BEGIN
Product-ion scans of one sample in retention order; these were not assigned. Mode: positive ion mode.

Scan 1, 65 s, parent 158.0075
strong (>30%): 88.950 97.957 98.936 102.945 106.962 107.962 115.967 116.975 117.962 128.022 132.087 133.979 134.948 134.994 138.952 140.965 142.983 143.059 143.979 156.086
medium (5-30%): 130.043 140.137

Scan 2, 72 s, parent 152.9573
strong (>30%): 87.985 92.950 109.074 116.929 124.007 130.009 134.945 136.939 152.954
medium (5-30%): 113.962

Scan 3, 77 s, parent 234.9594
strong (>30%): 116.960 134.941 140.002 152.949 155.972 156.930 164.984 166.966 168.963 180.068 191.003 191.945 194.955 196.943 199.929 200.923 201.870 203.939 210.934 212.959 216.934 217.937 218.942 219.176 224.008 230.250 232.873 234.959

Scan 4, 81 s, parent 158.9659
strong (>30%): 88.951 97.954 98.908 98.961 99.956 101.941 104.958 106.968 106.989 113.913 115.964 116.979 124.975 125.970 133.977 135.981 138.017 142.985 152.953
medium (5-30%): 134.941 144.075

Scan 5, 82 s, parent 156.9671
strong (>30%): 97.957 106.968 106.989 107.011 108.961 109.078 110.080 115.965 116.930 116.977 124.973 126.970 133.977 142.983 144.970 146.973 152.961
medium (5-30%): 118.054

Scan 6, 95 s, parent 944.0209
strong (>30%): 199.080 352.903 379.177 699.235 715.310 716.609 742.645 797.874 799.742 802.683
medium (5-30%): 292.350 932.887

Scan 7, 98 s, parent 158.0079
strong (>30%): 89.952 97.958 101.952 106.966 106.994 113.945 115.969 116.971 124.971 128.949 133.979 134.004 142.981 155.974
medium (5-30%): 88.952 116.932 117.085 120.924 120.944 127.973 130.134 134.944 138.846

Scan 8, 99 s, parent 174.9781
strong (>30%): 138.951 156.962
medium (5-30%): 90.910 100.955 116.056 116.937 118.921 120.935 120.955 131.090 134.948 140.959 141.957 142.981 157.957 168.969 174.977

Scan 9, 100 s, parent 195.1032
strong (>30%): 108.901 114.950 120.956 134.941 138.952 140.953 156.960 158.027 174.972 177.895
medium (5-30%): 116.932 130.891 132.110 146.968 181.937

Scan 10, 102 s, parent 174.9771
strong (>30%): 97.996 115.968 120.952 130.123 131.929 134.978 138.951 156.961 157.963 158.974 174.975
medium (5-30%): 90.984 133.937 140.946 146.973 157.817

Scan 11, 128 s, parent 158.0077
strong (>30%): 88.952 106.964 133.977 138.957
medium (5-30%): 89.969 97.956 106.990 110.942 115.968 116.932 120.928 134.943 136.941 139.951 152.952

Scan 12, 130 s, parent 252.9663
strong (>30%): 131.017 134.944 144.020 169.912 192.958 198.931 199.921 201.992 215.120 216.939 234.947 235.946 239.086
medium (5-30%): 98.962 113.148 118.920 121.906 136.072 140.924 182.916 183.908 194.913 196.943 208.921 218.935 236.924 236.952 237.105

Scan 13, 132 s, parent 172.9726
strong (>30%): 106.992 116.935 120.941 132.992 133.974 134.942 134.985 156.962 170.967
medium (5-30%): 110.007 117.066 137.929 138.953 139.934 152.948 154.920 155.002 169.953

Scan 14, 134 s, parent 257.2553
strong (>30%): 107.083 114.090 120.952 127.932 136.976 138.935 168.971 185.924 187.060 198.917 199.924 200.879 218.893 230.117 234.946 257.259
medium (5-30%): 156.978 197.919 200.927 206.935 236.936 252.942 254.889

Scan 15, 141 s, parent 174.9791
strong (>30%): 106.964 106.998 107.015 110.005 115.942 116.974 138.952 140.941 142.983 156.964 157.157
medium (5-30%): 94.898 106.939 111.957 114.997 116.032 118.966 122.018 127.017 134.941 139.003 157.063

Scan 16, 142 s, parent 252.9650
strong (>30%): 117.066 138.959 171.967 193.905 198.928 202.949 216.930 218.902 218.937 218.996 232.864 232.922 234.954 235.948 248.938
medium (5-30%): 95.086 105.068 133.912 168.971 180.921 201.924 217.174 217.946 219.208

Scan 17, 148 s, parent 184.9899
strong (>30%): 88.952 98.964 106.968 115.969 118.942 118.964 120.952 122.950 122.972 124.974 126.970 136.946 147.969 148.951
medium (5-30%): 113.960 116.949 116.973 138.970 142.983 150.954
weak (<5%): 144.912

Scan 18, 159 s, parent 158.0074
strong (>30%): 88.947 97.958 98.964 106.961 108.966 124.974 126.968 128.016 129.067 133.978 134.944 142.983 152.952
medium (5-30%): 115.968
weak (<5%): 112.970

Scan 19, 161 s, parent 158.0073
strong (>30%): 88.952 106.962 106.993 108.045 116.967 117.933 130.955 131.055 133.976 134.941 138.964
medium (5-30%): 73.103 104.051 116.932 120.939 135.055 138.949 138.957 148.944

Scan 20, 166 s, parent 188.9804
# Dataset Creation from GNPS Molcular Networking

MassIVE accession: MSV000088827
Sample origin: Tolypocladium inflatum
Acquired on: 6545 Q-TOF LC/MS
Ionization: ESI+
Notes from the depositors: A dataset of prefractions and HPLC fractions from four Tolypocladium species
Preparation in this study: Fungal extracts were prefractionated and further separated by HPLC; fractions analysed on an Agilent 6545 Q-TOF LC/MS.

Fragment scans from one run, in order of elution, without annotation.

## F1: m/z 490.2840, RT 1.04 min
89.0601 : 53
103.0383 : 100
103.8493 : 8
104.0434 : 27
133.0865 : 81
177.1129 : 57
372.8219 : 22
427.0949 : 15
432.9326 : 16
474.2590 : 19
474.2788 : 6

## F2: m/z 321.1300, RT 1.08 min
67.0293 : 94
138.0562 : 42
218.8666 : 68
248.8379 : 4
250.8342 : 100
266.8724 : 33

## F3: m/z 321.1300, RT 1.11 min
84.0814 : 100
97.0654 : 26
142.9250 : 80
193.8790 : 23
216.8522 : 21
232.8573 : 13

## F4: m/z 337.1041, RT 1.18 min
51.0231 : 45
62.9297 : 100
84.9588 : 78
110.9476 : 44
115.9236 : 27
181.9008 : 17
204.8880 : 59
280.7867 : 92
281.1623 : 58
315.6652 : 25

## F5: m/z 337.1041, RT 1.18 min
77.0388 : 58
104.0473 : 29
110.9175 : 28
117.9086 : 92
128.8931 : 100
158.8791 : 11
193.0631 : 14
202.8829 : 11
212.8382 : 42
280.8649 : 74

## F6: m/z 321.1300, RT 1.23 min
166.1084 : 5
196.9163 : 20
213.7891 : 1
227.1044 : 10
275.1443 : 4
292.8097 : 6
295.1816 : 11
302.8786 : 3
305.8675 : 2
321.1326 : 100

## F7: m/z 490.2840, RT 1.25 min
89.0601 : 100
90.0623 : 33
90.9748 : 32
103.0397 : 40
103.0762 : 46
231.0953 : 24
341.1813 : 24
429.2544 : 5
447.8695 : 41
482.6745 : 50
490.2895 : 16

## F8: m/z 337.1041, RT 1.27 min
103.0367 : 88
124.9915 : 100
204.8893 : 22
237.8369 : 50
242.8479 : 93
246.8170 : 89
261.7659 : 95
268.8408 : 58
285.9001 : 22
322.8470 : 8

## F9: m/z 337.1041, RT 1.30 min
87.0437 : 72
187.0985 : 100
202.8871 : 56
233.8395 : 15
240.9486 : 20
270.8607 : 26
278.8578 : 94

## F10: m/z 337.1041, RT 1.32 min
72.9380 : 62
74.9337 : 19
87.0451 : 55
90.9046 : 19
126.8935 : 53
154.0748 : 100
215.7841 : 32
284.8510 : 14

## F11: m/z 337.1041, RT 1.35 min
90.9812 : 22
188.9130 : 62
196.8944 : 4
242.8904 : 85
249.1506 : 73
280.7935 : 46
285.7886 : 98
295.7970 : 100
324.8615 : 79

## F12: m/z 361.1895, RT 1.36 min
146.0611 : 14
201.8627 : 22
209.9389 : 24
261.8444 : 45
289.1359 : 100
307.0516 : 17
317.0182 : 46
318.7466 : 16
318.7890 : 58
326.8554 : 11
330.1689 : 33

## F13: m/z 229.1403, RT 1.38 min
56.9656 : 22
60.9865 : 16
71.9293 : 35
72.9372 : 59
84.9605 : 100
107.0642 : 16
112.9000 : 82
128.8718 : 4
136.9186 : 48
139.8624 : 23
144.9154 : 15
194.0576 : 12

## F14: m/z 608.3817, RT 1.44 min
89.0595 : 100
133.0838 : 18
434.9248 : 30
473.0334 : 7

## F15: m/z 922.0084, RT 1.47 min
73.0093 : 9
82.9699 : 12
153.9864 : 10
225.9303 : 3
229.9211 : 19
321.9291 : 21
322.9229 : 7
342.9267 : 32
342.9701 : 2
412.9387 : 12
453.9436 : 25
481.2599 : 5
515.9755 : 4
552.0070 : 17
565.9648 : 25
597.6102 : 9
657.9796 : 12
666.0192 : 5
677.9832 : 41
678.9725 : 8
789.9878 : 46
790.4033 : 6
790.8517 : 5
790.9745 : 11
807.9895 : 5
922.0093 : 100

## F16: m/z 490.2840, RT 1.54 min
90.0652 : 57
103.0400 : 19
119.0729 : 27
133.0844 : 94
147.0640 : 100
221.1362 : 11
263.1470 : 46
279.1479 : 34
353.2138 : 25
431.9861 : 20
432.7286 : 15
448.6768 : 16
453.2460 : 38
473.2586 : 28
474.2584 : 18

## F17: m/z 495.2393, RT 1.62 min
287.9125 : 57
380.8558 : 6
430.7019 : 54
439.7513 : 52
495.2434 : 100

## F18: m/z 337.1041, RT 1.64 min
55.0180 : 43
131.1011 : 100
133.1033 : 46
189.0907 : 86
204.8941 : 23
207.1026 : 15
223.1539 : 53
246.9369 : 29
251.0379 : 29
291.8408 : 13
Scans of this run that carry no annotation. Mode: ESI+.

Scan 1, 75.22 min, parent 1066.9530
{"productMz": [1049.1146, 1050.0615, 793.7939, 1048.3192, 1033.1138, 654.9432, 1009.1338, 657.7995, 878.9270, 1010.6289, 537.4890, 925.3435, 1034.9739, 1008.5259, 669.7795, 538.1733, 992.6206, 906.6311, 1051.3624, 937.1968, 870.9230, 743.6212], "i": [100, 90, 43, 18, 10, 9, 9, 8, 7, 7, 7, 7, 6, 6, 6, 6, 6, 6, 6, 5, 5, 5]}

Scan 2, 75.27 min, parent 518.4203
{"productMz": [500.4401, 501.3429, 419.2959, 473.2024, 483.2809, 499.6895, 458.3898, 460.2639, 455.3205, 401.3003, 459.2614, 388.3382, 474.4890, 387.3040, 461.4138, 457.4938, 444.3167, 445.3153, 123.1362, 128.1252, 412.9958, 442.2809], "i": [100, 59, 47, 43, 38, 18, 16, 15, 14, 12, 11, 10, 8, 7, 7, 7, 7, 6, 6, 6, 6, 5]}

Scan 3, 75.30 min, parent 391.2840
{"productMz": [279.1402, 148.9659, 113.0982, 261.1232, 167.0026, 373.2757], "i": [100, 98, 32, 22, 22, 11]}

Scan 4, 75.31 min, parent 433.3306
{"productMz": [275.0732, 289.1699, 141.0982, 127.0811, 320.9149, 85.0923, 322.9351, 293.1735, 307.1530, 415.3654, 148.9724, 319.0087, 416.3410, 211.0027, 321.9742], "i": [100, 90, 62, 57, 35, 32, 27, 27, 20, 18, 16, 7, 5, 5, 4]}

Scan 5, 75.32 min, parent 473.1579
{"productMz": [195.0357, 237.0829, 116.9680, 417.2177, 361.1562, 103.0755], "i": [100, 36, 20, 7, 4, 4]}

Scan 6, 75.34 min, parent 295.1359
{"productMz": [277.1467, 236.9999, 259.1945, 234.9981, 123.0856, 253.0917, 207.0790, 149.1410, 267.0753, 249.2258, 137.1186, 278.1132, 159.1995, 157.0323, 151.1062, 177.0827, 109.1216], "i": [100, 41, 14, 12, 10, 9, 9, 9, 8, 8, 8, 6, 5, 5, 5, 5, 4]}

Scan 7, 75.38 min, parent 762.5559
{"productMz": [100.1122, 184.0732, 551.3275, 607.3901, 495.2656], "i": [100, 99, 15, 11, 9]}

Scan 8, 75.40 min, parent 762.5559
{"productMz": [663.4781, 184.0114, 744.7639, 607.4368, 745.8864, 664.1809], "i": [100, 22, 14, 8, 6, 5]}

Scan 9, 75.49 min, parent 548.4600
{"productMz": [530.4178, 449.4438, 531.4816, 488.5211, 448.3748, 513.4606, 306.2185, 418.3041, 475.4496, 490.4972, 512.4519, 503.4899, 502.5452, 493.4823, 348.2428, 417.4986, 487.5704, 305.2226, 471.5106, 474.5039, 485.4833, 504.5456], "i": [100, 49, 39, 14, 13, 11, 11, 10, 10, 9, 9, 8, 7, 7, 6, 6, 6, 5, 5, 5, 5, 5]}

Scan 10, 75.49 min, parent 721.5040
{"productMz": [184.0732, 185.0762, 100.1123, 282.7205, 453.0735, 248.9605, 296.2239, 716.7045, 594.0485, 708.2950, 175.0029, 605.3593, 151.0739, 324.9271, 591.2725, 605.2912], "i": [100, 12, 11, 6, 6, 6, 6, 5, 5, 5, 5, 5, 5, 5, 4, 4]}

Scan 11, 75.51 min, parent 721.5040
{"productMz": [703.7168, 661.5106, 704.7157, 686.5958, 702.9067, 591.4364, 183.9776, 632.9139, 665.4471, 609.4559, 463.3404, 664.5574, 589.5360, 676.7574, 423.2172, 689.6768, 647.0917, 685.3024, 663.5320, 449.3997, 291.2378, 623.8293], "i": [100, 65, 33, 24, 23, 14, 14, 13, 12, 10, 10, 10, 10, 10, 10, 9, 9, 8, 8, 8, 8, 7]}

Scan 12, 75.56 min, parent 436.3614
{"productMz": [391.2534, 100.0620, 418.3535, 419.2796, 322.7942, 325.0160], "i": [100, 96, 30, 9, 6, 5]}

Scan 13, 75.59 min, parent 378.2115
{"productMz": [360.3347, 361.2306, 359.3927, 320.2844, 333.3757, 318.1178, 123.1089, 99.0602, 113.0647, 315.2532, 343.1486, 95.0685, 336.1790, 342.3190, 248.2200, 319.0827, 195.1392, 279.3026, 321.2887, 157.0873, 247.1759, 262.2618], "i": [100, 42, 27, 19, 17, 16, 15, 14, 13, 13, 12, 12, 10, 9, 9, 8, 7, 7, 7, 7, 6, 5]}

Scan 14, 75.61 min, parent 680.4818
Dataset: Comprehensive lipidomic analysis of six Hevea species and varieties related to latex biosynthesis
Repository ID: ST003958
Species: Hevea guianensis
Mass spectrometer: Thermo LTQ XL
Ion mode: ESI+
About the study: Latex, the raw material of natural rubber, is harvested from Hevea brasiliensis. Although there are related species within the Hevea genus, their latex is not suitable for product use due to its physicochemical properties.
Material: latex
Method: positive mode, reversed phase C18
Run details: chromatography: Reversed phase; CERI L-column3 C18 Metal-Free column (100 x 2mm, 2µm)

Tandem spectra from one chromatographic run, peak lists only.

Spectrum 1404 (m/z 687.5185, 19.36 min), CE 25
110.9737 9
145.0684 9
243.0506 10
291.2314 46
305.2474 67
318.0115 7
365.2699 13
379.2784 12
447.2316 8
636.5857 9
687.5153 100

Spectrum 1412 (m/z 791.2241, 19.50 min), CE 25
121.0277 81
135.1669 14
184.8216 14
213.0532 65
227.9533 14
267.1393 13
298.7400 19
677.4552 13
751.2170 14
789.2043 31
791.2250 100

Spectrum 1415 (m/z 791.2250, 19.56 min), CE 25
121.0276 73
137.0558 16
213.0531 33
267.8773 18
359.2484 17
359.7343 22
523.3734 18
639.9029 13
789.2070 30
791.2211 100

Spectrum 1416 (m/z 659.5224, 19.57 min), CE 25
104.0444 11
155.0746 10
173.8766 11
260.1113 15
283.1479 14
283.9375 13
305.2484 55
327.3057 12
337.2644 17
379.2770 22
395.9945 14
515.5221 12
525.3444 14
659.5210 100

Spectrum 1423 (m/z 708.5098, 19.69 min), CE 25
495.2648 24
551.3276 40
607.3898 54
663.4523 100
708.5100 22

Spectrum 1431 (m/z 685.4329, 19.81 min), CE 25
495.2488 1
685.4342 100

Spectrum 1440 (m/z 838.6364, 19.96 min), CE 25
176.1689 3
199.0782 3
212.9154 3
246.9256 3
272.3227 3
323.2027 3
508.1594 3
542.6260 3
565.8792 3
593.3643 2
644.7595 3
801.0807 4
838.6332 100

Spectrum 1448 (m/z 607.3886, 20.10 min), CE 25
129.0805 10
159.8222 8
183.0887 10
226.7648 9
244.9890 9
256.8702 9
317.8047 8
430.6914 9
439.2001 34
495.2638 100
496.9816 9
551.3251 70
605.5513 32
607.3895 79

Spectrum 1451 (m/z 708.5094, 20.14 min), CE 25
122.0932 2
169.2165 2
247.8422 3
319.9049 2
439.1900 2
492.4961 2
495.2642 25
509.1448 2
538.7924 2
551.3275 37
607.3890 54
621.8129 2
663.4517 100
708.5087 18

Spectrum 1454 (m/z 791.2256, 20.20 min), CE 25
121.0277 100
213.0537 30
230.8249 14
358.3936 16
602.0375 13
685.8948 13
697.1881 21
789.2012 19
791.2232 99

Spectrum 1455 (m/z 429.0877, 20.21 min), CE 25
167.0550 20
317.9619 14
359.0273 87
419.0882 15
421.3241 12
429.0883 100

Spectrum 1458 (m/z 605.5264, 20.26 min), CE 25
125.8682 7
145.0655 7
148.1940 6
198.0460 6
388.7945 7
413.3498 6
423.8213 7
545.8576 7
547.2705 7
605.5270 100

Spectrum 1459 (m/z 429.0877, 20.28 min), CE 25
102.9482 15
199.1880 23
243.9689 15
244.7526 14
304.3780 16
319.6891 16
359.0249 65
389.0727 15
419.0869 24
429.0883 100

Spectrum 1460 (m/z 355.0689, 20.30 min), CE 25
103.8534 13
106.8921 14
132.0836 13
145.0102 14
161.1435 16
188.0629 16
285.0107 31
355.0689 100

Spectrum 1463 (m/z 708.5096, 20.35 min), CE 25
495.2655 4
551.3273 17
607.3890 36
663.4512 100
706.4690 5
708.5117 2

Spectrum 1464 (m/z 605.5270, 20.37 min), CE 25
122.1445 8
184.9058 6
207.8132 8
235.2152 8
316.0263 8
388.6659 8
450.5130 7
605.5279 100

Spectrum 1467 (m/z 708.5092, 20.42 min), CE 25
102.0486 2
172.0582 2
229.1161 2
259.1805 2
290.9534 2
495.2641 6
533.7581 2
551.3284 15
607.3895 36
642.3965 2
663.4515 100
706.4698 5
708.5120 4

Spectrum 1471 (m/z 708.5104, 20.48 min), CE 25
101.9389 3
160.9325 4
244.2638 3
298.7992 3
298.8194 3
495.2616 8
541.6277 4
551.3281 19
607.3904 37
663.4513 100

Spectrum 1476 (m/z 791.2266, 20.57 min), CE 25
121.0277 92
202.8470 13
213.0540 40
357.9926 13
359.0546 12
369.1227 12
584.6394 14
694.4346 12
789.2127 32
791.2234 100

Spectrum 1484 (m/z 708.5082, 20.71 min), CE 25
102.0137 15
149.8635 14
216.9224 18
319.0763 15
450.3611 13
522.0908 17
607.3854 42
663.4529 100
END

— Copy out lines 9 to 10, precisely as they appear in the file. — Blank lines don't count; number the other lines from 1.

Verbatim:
strong (>30%): 116.960 134.941 140.002 152.949 155.972 156.930 164.984 166.966 168.963 180.068 191.003 191.945 194.955 196.943 199.929 200.923 201.870 203.939 210.934 212.959 216.934 217.937 218.942 219.176 224.008 230.250 232.873 234.959

Scan 4, 81 s, parent 158.9659